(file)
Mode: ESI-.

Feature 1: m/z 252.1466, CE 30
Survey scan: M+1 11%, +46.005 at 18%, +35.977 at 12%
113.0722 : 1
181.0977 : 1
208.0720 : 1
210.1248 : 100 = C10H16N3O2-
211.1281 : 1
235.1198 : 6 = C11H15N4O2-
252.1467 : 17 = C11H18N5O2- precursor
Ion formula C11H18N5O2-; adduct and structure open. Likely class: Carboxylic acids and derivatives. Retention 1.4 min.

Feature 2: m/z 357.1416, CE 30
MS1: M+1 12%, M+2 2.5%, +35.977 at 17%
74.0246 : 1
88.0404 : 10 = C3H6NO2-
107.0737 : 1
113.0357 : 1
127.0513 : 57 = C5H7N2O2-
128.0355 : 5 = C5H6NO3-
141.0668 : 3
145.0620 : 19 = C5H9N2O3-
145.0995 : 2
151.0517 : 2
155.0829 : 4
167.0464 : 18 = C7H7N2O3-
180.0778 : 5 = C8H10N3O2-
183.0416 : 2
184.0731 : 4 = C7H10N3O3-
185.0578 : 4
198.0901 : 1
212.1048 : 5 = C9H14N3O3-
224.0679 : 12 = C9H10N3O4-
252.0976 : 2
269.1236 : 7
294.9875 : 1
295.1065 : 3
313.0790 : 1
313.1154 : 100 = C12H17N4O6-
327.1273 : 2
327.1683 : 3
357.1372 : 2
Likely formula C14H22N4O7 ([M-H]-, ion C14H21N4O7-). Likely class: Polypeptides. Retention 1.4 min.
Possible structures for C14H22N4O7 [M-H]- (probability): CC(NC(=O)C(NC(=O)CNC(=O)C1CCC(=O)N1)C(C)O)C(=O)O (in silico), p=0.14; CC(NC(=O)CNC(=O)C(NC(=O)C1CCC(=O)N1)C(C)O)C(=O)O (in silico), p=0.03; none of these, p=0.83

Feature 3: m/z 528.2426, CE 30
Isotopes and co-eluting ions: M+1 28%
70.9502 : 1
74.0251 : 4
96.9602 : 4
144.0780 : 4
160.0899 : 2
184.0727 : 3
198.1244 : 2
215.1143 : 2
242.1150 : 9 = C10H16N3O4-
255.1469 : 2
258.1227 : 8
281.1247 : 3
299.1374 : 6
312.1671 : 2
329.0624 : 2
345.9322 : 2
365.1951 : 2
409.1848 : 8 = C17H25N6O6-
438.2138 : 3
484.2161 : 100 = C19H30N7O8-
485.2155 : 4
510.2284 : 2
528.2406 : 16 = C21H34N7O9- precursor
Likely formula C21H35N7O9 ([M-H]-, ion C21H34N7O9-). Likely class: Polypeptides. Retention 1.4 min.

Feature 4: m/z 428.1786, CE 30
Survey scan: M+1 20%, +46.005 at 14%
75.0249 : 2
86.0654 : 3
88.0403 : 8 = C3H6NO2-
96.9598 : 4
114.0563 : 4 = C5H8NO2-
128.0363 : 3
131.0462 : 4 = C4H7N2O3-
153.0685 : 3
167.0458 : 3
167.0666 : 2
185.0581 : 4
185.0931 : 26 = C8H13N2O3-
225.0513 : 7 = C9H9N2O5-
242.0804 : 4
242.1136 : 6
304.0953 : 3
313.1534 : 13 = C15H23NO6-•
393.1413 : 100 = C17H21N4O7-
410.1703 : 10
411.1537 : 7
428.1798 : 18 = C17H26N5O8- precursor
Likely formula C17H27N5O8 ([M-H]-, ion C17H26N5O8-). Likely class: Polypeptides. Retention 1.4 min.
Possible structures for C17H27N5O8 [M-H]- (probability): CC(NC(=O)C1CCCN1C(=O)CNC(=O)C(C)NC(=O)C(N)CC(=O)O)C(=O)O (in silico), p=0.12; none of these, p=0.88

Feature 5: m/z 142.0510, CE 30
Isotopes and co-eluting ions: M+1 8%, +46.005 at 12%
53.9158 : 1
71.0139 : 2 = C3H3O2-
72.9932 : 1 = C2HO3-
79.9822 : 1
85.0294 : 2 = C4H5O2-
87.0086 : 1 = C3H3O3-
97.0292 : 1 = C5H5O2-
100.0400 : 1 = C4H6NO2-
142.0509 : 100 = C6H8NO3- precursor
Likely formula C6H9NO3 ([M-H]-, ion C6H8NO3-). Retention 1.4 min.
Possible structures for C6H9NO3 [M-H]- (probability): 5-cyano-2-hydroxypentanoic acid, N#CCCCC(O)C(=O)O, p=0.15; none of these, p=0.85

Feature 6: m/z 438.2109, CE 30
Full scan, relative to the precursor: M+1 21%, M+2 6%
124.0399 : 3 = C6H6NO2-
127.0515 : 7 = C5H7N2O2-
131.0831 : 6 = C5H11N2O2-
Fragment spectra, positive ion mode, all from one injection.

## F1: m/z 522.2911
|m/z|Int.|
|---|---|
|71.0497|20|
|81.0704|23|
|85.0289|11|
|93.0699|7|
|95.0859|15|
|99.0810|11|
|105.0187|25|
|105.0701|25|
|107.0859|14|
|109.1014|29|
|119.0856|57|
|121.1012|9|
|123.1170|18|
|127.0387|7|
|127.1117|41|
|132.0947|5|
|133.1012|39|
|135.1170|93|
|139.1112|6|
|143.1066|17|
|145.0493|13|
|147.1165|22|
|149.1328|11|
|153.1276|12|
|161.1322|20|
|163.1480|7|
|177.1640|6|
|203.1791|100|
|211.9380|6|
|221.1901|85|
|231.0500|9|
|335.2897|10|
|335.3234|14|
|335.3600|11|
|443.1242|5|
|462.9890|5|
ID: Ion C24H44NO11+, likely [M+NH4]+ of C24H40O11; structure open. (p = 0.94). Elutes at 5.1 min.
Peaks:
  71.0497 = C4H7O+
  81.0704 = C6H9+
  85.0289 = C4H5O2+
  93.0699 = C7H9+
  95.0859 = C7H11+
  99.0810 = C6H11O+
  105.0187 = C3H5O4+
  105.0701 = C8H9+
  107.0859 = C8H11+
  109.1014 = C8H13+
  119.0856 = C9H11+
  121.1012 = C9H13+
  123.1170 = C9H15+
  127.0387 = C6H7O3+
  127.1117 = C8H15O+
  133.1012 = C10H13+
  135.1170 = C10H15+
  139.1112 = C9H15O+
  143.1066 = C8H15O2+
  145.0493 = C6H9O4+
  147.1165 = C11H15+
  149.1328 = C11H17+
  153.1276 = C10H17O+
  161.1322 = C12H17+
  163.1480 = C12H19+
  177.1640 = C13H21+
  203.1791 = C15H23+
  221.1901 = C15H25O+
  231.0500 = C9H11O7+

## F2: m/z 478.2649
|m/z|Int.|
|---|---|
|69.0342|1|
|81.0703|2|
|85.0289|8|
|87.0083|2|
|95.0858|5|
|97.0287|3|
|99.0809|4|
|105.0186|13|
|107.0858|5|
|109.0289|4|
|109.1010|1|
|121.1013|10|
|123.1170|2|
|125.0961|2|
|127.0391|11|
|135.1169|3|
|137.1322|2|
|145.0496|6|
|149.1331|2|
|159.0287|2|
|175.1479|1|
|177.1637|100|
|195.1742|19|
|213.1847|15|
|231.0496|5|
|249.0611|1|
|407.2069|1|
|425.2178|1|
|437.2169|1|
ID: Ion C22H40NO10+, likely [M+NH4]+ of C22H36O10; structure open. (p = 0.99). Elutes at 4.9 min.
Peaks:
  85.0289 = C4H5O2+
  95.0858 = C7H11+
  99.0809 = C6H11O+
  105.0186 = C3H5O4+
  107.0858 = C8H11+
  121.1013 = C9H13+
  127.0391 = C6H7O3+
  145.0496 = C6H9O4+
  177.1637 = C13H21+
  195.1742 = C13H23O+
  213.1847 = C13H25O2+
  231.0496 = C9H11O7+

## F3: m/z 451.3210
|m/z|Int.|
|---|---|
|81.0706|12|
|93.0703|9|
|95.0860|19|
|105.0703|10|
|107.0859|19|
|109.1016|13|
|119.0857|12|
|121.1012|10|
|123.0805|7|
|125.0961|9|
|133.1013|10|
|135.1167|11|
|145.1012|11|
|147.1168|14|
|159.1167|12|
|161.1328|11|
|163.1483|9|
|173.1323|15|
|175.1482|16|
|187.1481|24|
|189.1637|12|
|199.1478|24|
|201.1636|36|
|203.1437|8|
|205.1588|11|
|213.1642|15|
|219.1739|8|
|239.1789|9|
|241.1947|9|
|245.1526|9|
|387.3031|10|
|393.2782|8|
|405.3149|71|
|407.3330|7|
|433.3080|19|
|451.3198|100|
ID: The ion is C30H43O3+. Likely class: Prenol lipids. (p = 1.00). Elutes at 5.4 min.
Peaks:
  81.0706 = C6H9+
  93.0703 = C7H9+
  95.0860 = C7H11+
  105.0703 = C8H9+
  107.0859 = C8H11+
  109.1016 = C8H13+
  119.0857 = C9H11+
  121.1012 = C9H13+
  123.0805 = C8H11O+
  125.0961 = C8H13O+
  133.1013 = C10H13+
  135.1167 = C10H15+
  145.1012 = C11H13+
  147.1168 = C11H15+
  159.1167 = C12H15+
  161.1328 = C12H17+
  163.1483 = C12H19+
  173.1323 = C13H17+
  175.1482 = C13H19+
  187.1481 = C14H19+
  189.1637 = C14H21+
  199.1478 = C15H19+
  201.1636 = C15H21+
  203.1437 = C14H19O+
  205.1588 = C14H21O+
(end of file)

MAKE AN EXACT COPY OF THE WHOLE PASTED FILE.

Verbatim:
Mode: ESI-.

Feature 1: m/z 252.1466, CE 30
Survey scan: M+1 11%, +46.005 at 18%, +35.977 at 12%
113.0722 : 1
181.0977 : 1
208.0720 : 1
210.1248 : 100 = C10H16N3O2-
211.1281 : 1
235.1198 : 6 = C11H15N4O2-
252.1467 : 17 = C11H18N5O2- precursor
Ion formula C11H18N5O2-; adduct and structure open. Likely class: Carboxylic acids and derivatives. Retention 1.4 min.

Feature 2: m/z 357.1416, CE 30
MS1: M+1 12%, M+2 2.5%, +35.977 at 17%
74.0246 : 1
88.0404 : 10 = C3H6NO2-
107.0737 : 1
113.0357 : 1
127.0513 : 57 = C5H7N2O2-
128.0355 : 5 = C5H6NO3-
141.0668 : 3
145.0620 : 19 = C5H9N2O3-
145.0995 : 2
151.0517 : 2
155.0829 : 4
167.0464 : 18 = C7H7N2O3-
180.0778 : 5 = C8H10N3O2-
183.0416 : 2
184.0731 : 4 = C7H10N3O3-
185.0578 : 4
198.0901 : 1
212.1048 : 5 = C9H14N3O3-
224.0679 : 12 = C9H10N3O4-
252.0976 : 2
269.1236 : 7
294.9875 : 1
295.1065 : 3
313.0790 : 1
313.1154 : 100 = C12H17N4O6-
327.1273 : 2
327.1683 : 3
357.1372 : 2
Likely formula C14H22N4O7 ([M-H]-, ion C14H21N4O7-). Likely class: Polypeptides. Retention 1.4 min.
Possible structures for C14H22N4O7 [M-H]- (probability): CC(NC(=O)C(NC(=O)CNC(=O)C1CCC(=O)N1)C(C)O)C(=O)O (in silico), p=0.14; CC(NC(=O)CNC(=O)C(NC(=O)C1CCC(=O)N1)C(C)O)C(=O)O (in silico), p=0.03; none of these, p=0.83

Feature 3: m/z 528.2426, CE 30
Isotopes and co-eluting ions: M+1 28%
70.9502 : 1
74.0251 : 4
96.9602 : 4
144.0780 : 4
160.0899 : 2
184.0727 : 3
198.1244 : 2
215.1143 : 2
242.1150 : 9 = C10H16N3O4-
255.1469 : 2
258.1227 : 8
281.1247 : 3
299.1374 : 6
312.1671 : 2
329.0624 : 2
345.9322 : 2
365.1951 : 2
409.1848 : 8 = C17H25N6O6-
438.2138 : 3
484.2161 : 100 = C19H30N7O8-
485.2155 : 4
510.2284 : 2
528.2406 : 16 = C21H34N7O9- precursor
Likely formula C21H35N7O9 ([M-H]-, ion C21H34N7O9-). Likely class: Polypeptides. Retention 1.4 min.

Feature 4: m/z 428.1786, CE 30
Survey scan: M+1 20%, +46.005 at 14%
75.0249 : 2
86.0654 : 3
88.0403 : 8 = C3H6NO2-
96.9598 : 4
114.0563 : 4 = C5H8NO2-
128.0363 : 3
131.0462 : 4 = C4H7N2O3-
153.0685 : 3
167.0458 : 3
167.0666 : 2
185.0581 : 4
185.0931 : 26 = C8H13N2O3-
225.0513 : 7 = C9H9N2O5-
242.0804 : 4
242.1136 : 6
304.0953 : 3
313.1534 : 13 = C15H23NO6-•
393.1413 : 100 = C17H21N4O7-
410.1703 : 10
411.1537 : 7
428.1798 : 18 = C17H26N5O8- precursor
Likely formula C17H27N5O8 ([M-H]-, ion C17H26N5O8-). Likely class: Polypeptides. Retention 1.4 min.
Possible structures for C17H27N5O8 [M-H]- (probability): CC(NC(=O)C1CCCN1C(=O)CNC(=O)C(C)NC(=O)C(N)CC(=O)O)C(=O)O (in silico), p=0.12; none of these, p=0.88

Feature 5: m/z 142.0510, CE 30
Isotopes and co-eluting ions: M+1 8%, +46.005 at 12%
53.9158 : 1
71.0139 : 2 = C3H3O2-
72.9932 : 1 = C2HO3-
79.9822 : 1
85.0294 : 2 = C4H5O2-
87.0086 : 1 = C3H3O3-
97.0292 : 1 = C5H5O2-
100.0400 : 1 = C4H6NO2-
142.0509 : 100 = C6H8NO3- precursor
Likely formula C6H9NO3 ([M-H]-, ion C6H8NO3-). Retention 1.4 min.
Possible structures for C6H9NO3 [M-H]- (probability): 5-cyano-2-hydroxypentanoic acid, N#CCCCC(O)C(=O)O, p=0.15; none of these, p=0.85

Feature 6: m/z 438.2109, CE 30
Full scan, relative to the precursor: M+1 21%, M+2 6%
124.0399 : 3 = C6H6NO2-
127.0515 : 7 = C5H7N2O2-
131.0831 : 6 = C5H11N2O2-
Fragment spectra, positive ion mode, all from one injection.

## F1: m/z 522.2911
|m/z|Int.|
|---|---|
|71.0497|20|
|81.0704|23|
|85.0289|11|
|93.0699|7|
|95.0859|15|
|99.0810|11|
|105.0187|25|
|105.0701|25|
|107.0859|14|
|109.1014|29|
|119.0856|57|
|121.1012|9|
|123.1170|18|
|127.0387|7|
|127.1117|41|
|132.0947|5|
|133.1012|39|
|135.1170|93|
|139.1112|6|
|143.1066|17|
|145.0493|13|
|147.1165|22|
|149.1328|11|
|153.1276|12|
|161.1322|20|
|163.1480|7|
|177.1640|6|
|203.1791|100|
|211.9380|6|
|221.1901|85|
|231.0500|9|
|335.2897|10|
|335.3234|14|
|335.3600|11|
|443.1242|5|
|462.9890|5|
ID: Ion C24H44NO11+, likely [M+NH4]+ of C24H40O11; structure open. (p = 0.94). Elutes at 5.1 min.
Peaks:
  71.0497 = C4H7O+
  81.0704 = C6H9+
  85.0289 = C4H5O2+
  93.0699 = C7H9+
  95.0859 = C7H11+
  99.0810 = C6H11O+
  105.0187 = C3H5O4+
  105.0701 = C8H9+
  107.0859 = C8H11+
  109.1014 = C8H13+
  119.0856 = C9H11+
  121.1012 = C9H13+
  123.1170 = C9H15+
  127.0387 = C6H7O3+
  127.1117 = C8H15O+
  133.1012 = C10H13+
  135.1170 = C10H15+
  139.1112 = C9H15O+
  143.1066 = C8H15O2+
  145.0493 = C6H9O4+
  147.1165 = C11H15+
  149.1328 = C11H17+
  153.1276 = C10H17O+
  161.1322 = C12H17+
  163.1480 = C12H19+
  177.1640 = C13H21+
  203.1791 = C15H23+
  221.1901 = C15H25O+
  231.0500 = C9H11O7+

## F2: m/z 478.2649
|m/z|Int.|
|---|---|
|69.0342|1|
|81.0703|2|
|85.0289|8|
|87.0083|2|
|95.0858|5|
|97.0287|3|
|99.0809|4|
|105.0186|13|
|107.0858|5|
|109.0289|4|
|109.1010|1|
|121.1013|10|
|123.1170|2|
|125.0961|2|
|127.0391|11|
|135.1169|3|
|137.1322|2|
|145.0496|6|
|149.1331|2|
|159.0287|2|
|175.1479|1|
|177.1637|100|
|195.1742|19|
|213.1847|15|
|231.0496|5|
|249.0611|1|
|407.2069|1|
|425.2178|1|
|437.2169|1|
ID: Ion C22H40NO10+, likely [M+NH4]+ of C22H36O10; structure open. (p = 0.99). Elutes at 4.9 min.
Peaks:
  85.0289 = C4H5O2+
  95.0858 = C7H11+
  99.0809 = C6H11O+
  105.0186 = C3H5O4+
  107.0858 = C8H11+
  121.1013 = C9H13+
  127.0391 = C6H7O3+
  145.0496 = C6H9O4+
  177.1637 = C13H21+
  195.1742 = C13H23O+
  213.1847 = C13H25O2+
  231.0496 = C9H11O7+

## F3: m/z 451.3210
|m/z|Int.|
|---|---|
|81.0706|12|
|93.0703|9|
|95.0860|19|
|105.0703|10|
|107.0859|19|
|109.1016|13|
|119.0857|12|
|121.1012|10|
|123.0805|7|
|125.0961|9|
|133.1013|10|
|135.1167|11|
|145.1012|11|
|147.1168|14|
|159.1167|12|
|161.1328|11|
|163.1483|9|
|173.1323|15|
|175.1482|16|
|187.1481|24|
|189.1637|12|
|199.1478|24|
|201.1636|36|
|203.1437|8|
|205.1588|11|
|213.1642|15|
|219.1739|8|
|239.1789|9|
|241.1947|9|
|245.1526|9|
|387.3031|10|
|393.2782|8|
|405.3149|71|
|407.3330|7|
|433.3080|19|
|451.3198|100|
ID: The ion is C30H43O3+. Likely class: Prenol lipids. (p = 1.00). Elutes at 5.4 min.
Peaks:
  81.0706 = C6H9+
  93.0703 = C7H9+
  95.0860 = C7H11+
  105.0703 = C8H9+
  107.0859 = C8H11+
  109.1016 = C8H13+
  119.0857 = C9H11+
  121.1012 = C9H13+
  123.0805 = C8H11O+
  125.0961 = C8H13O+
  133.1013 = C10H13+
  135.1167 = C10H15+
  145.1012 = C11H13+
  147.1168 = C11H15+
  159.1167 = C12H15+
  161.1328 = C12H17+
  163.1483 = C12H19+
  173.1323 = C13H17+
  175.1482 = C13H19+
  187.1481 = C14H19+
  189.1637 = C14H21+
  199.1478 = C15H19+
  201.1636 = C15H21+
  203.1437 = C14H19O+
  205.1588 = C14H21O+